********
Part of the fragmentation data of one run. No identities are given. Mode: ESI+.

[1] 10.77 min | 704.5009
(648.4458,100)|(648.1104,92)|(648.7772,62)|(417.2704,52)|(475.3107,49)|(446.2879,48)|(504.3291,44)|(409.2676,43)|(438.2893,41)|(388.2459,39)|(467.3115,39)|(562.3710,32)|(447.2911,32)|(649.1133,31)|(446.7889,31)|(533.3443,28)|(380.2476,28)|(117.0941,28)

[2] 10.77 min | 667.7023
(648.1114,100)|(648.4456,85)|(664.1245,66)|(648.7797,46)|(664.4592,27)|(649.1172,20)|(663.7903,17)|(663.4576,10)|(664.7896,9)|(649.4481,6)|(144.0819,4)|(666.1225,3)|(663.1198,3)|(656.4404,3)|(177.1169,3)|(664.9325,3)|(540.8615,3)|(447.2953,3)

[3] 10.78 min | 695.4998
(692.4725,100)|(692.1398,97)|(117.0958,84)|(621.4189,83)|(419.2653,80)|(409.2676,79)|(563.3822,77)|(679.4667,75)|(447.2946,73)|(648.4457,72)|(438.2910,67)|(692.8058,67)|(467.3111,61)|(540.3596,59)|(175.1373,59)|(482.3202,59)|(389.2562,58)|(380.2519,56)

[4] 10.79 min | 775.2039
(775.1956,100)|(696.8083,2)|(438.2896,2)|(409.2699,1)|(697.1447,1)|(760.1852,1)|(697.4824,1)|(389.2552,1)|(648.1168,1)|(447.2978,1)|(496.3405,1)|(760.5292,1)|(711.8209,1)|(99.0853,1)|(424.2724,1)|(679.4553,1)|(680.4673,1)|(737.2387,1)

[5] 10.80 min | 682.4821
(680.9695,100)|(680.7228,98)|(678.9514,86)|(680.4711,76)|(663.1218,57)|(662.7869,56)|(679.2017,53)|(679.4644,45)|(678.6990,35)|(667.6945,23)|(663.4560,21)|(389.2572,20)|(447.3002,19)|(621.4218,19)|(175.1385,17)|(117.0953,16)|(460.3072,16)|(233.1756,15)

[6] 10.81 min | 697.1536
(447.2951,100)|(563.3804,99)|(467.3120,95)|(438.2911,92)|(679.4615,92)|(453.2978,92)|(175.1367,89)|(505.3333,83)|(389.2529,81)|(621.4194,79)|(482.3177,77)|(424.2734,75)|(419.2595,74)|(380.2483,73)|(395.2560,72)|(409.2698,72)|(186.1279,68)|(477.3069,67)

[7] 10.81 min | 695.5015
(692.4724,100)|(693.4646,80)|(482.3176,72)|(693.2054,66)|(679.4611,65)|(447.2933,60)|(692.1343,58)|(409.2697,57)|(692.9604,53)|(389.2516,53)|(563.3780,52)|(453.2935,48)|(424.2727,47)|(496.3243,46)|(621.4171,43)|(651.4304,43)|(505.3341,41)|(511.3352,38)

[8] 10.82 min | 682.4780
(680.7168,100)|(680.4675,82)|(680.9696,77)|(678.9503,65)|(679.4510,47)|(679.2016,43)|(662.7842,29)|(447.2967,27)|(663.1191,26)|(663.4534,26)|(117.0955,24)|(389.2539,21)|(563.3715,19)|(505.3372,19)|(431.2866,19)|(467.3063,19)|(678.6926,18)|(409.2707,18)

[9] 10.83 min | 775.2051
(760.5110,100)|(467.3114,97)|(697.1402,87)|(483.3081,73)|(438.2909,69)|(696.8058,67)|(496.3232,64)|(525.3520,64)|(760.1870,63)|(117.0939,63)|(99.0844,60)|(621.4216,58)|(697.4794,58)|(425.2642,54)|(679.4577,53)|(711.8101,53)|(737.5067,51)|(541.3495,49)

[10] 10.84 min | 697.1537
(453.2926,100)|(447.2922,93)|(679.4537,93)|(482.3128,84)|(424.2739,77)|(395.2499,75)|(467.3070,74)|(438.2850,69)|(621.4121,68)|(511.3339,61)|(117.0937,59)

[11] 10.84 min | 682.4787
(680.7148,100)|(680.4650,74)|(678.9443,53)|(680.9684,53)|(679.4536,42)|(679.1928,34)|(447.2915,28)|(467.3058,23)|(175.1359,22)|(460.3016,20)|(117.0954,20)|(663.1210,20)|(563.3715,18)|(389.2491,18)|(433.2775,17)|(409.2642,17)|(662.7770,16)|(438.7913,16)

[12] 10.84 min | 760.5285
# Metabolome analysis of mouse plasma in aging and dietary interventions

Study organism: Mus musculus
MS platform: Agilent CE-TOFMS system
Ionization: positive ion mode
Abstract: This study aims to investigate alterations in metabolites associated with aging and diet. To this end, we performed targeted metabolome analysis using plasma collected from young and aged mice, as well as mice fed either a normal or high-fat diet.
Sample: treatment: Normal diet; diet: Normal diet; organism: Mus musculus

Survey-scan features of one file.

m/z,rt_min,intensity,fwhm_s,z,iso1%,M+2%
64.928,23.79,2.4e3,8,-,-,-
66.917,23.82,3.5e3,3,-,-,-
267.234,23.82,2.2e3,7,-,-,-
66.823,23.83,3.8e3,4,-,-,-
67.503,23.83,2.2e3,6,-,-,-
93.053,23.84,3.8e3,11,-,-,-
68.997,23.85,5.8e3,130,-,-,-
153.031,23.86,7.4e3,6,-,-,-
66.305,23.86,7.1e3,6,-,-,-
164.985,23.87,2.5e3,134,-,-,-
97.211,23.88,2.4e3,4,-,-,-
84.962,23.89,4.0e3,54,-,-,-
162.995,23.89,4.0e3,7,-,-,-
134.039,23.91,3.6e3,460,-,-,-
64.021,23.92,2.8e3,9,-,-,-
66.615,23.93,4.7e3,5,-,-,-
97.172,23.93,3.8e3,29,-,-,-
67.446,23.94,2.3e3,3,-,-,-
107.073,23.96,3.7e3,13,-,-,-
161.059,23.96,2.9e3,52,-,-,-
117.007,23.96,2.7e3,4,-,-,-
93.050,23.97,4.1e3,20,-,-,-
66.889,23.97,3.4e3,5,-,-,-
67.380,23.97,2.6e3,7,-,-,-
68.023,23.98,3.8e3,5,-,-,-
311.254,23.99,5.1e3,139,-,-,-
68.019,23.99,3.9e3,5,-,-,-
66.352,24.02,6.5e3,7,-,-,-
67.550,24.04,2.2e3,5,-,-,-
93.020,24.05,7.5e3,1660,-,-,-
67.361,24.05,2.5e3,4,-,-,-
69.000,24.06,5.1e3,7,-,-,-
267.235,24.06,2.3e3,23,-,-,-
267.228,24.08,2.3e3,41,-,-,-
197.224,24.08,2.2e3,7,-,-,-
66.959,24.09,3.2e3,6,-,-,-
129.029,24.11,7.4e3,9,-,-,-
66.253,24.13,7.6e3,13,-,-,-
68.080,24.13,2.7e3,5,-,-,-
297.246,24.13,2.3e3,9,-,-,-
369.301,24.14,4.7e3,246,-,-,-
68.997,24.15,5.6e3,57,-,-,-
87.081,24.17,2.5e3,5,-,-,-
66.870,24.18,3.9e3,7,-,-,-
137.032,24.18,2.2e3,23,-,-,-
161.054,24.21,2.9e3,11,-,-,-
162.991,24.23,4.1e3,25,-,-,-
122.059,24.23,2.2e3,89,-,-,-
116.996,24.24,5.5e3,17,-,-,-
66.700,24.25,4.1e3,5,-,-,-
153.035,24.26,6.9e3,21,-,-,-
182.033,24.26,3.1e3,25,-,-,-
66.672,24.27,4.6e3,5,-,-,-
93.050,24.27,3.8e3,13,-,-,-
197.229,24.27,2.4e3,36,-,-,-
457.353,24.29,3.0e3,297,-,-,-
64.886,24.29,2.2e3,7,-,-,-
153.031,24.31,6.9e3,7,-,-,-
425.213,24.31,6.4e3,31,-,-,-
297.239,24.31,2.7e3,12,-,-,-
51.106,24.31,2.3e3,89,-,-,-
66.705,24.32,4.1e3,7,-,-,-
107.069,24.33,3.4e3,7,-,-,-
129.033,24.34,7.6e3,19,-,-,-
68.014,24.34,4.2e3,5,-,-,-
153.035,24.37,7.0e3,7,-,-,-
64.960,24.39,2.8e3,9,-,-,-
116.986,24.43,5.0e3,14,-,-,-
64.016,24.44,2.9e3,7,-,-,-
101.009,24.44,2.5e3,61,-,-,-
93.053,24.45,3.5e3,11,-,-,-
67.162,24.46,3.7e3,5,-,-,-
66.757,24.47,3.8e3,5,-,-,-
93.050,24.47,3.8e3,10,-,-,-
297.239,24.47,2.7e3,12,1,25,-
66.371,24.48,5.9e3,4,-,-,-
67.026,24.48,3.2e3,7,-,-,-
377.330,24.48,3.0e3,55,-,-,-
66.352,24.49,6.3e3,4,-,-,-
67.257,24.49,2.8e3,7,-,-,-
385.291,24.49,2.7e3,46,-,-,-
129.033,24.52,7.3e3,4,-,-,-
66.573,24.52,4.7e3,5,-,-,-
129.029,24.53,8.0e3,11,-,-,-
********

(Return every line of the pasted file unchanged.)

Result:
Part of the fragmentation data of one run. No identities are given. Mode: ESI+.

[1] 10.77 min | 704.5009
(648.4458,100)|(648.1104,92)|(648.7772,62)|(417.2704,52)|(475.3107,49)|(446.2879,48)|(504.3291,44)|(409.2676,43)|(438.2893,41)|(388.2459,39)|(467.3115,39)|(562.3710,32)|(447.2911,32)|(649.1133,31)|(446.7889,31)|(533.3443,28)|(380.2476,28)|(117.0941,28)

[2] 10.77 min | 667.7023
(648.1114,100)|(648.4456,85)|(664.1245,66)|(648.7797,46)|(664.4592,27)|(649.1172,20)|(663.7903,17)|(663.4576,10)|(664.7896,9)|(649.4481,6)|(144.0819,4)|(666.1225,3)|(663.1198,3)|(656.4404,3)|(177.1169,3)|(664.9325,3)|(540.8615,3)|(447.2953,3)

[3] 10.78 min | 695.4998
(692.4725,100)|(692.1398,97)|(117.0958,84)|(621.4189,83)|(419.2653,80)|(409.2676,79)|(563.3822,77)|(679.4667,75)|(447.2946,73)|(648.4457,72)|(438.2910,67)|(692.8058,67)|(467.3111,61)|(540.3596,59)|(175.1373,59)|(482.3202,59)|(389.2562,58)|(380.2519,56)

[4] 10.79 min | 775.2039
(775.1956,100)|(696.8083,2)|(438.2896,2)|(409.2699,1)|(697.1447,1)|(760.1852,1)|(697.4824,1)|(389.2552,1)|(648.1168,1)|(447.2978,1)|(496.3405,1)|(760.5292,1)|(711.8209,1)|(99.0853,1)|(424.2724,1)|(679.4553,1)|(680.4673,1)|(737.2387,1)

[5] 10.80 min | 682.4821
(680.9695,100)|(680.7228,98)|(678.9514,86)|(680.4711,76)|(663.1218,57)|(662.7869,56)|(679.2017,53)|(679.4644,45)|(678.6990,35)|(667.6945,23)|(663.4560,21)|(389.2572,20)|(447.3002,19)|(621.4218,19)|(175.1385,17)|(117.0953,16)|(460.3072,16)|(233.1756,15)

[6] 10.81 min | 697.1536
(447.2951,100)|(563.3804,99)|(467.3120,95)|(438.2911,92)|(679.4615,92)|(453.2978,92)|(175.1367,89)|(505.3333,83)|(389.2529,81)|(621.4194,79)|(482.3177,77)|(424.2734,75)|(419.2595,74)|(380.2483,73)|(395.2560,72)|(409.2698,72)|(186.1279,68)|(477.3069,67)

[7] 10.81 min | 695.5015
(692.4724,100)|(693.4646,80)|(482.3176,72)|(693.2054,66)|(679.4611,65)|(447.2933,60)|(692.1343,58)|(409.2697,57)|(692.9604,53)|(389.2516,53)|(563.3780,52)|(453.2935,48)|(424.2727,47)|(496.3243,46)|(621.4171,43)|(651.4304,43)|(505.3341,41)|(511.3352,38)

[8] 10.82 min | 682.4780
(680.7168,100)|(680.4675,82)|(680.9696,77)|(678.9503,65)|(679.4510,47)|(679.2016,43)|(662.7842,29)|(447.2967,27)|(663.1191,26)|(663.4534,26)|(117.0955,24)|(389.2539,21)|(563.3715,19)|(505.3372,19)|(431.2866,19)|(467.3063,19)|(678.6926,18)|(409.2707,18)

[9] 10.83 min | 775.2051
(760.5110,100)|(467.3114,97)|(697.1402,87)|(483.3081,73)|(438.2909,69)|(696.8058,67)|(496.3232,64)|(525.3520,64)|(760.1870,63)|(117.0939,63)|(99.0844,60)|(621.4216,58)|(697.4794,58)|(425.2642,54)|(679.4577,53)|(711.8101,53)|(737.5067,51)|(541.3495,49)

[10] 10.84 min | 697.1537
(453.2926,100)|(447.2922,93)|(679.4537,93)|(482.3128,84)|(424.2739,77)|(395.2499,75)|(467.3070,74)|(438.2850,69)|(621.4121,68)|(511.3339,61)|(117.0937,59)

[11] 10.84 min | 682.4787
(680.7148,100)|(680.4650,74)|(678.9443,53)|(680.9684,53)|(679.4536,42)|(679.1928,34)|(447.2915,28)|(467.3058,23)|(175.1359,22)|(460.3016,20)|(117.0954,20)|(663.1210,20)|(563.3715,18)|(389.2491,18)|(433.2775,17)|(409.2642,17)|(662.7770,16)|(438.7913,16)

[12] 10.84 min | 760.5285
# Metabolome analysis of mouse plasma in aging and dietary interventions

Study organism: Mus musculus
MS platform: Agilent CE-TOFMS system
Ionization: positive ion mode
Abstract: This study aims to investigate alterations in metabolites associated with aging and diet. To this end, we performed targeted metabolome analysis using plasma collected from young and aged mice, as well as mice fed either a normal or high-fat diet.
Sample: treatment: Normal diet; diet: Normal diet; organism: Mus musculus

Survey-scan features of one file.

m/z,rt_min,intensity,fwhm_s,z,iso1%,M+2%
64.928,23.79,2.4e3,8,-,-,-
66.917,23.82,3.5e3,3,-,-,-
267.234,23.82,2.2e3,7,-,-,-
66.823,23.83,3.8e3,4,-,-,-
67.503,23.83,2.2e3,6,-,-,-
93.053,23.84,3.8e3,11,-,-,-
68.997,23.85,5.8e3,130,-,-,-
153.031,23.86,7.4e3,6,-,-,-
66.305,23.86,7.1e3,6,-,-,-
164.985,23.87,2.5e3,134,-,-,-
97.211,23.88,2.4e3,4,-,-,-
84.962,23.89,4.0e3,54,-,-,-
162.995,23.89,4.0e3,7,-,-,-
134.039,23.91,3.6e3,460,-,-,-
64.021,23.92,2.8e3,9,-,-,-
66.615,23.93,4.7e3,5,-,-,-
97.172,23.93,3.8e3,29,-,-,-
67.446,23.94,2.3e3,3,-,-,-
107.073,23.96,3.7e3,13,-,-,-
161.059,23.96,2.9e3,52,-,-,-
117.007,23.96,2.7e3,4,-,-,-
93.050,23.97,4.1e3,20,-,-,-
66.889,23.97,3.4e3,5,-,-,-
67.380,23.97,2.6e3,7,-,-,-
68.023,23.98,3.8e3,5,-,-,-
311.254,23.99,5.1e3,139,-,-,-
68.019,23.99,3.9e3,5,-,-,-
66.352,24.02,6.5e3,7,-,-,-
67.550,24.04,2.2e3,5,-,-,-
93.020,24.05,7.5e3,1660,-,-,-
67.361,24.05,2.5e3,4,-,-,-
69.000,24.06,5.1e3,7,-,-,-
267.235,24.06,2.3e3,23,-,-,-
267.228,24.08,2.3e3,41,-,-,-
197.224,24.08,2.2e3,7,-,-,-
66.959,24.09,3.2e3,6,-,-,-
129.029,24.11,7.4e3,9,-,-,-
66.253,24.13,7.6e3,13,-,-,-
68.080,24.13,2.7e3,5,-,-,-
297.246,24.13,2.3e3,9,-,-,-
369.301,24.14,4.7e3,246,-,-,-
68.997,24.15,5.6e3,57,-,-,-
87.081,24.17,2.5e3,5,-,-,-
66.870,24.18,3.9e3,7,-,-,-
137.032,24.18,2.2e3,23,-,-,-
161.054,24.21,2.9e3,11,-,-,-
162.991,24.23,4.1e3,25,-,-,-
122.059,24.23,2.2e3,89,-,-,-
116.996,24.24,5.5e3,17,-,-,-
66.700,24.25,4.1e3,5,-,-,-
153.035,24.26,6.9e3,21,-,-,-
182.033,24.26,3.1e3,25,-,-,-
66.672,24.27,4.6e3,5,-,-,-
93.050,24.27,3.8e3,13,-,-,-
197.229,24.27,2.4e3,36,-,-,-
457.353,24.29,3.0e3,297,-,-,-
64.886,24.29,2.2e3,7,-,-,-
153.031,24.31,6.9e3,7,-,-,-
425.213,24.31,6.4e3,31,-,-,-
297.239,24.31,2.7e3,12,-,-,-
51.106,24.31,2.3e3,89,-,-,-
66.705,24.32,4.1e3,7,-,-,-
107.069,24.33,3.4e3,7,-,-,-
129.033,24.34,7.6e3,19,-,-,-
68.014,24.34,4.2e3,5,-,-,-
153.035,24.37,7.0e3,7,-,-,-
64.960,24.39,2.8e3,9,-,-,-
116.986,24.43,5.0e3,14,-,-,-
64.016,24.44,2.9e3,7,-,-,-
101.009,24.44,2.5e3,61,-,-,-
93.053,24.45,3.5e3,11,-,-,-
67.162,24.46,3.7e3,5,-,-,-
66.757,24.47,3.8e3,5,-,-,-
93.050,24.47,3.8e3,10,-,-,-
297.239,24.47,2.7e3,12,1,25,-
66.371,24.48,5.9e3,4,-,-,-
67.026,24.48,3.2e3,7,-,-,-
377.330,24.48,3.0e3,55,-,-,-
66.352,24.49,6.3e3,4,-,-,-
67.257,24.49,2.8e3,7,-,-,-
385.291,24.49,2.7e3,46,-,-,-
129.033,24.52,7.3e3,4,-,-,-
66.573,24.52,4.7e3,5,-,-,-
129.029,24.53,8.0e3,11,-,-,-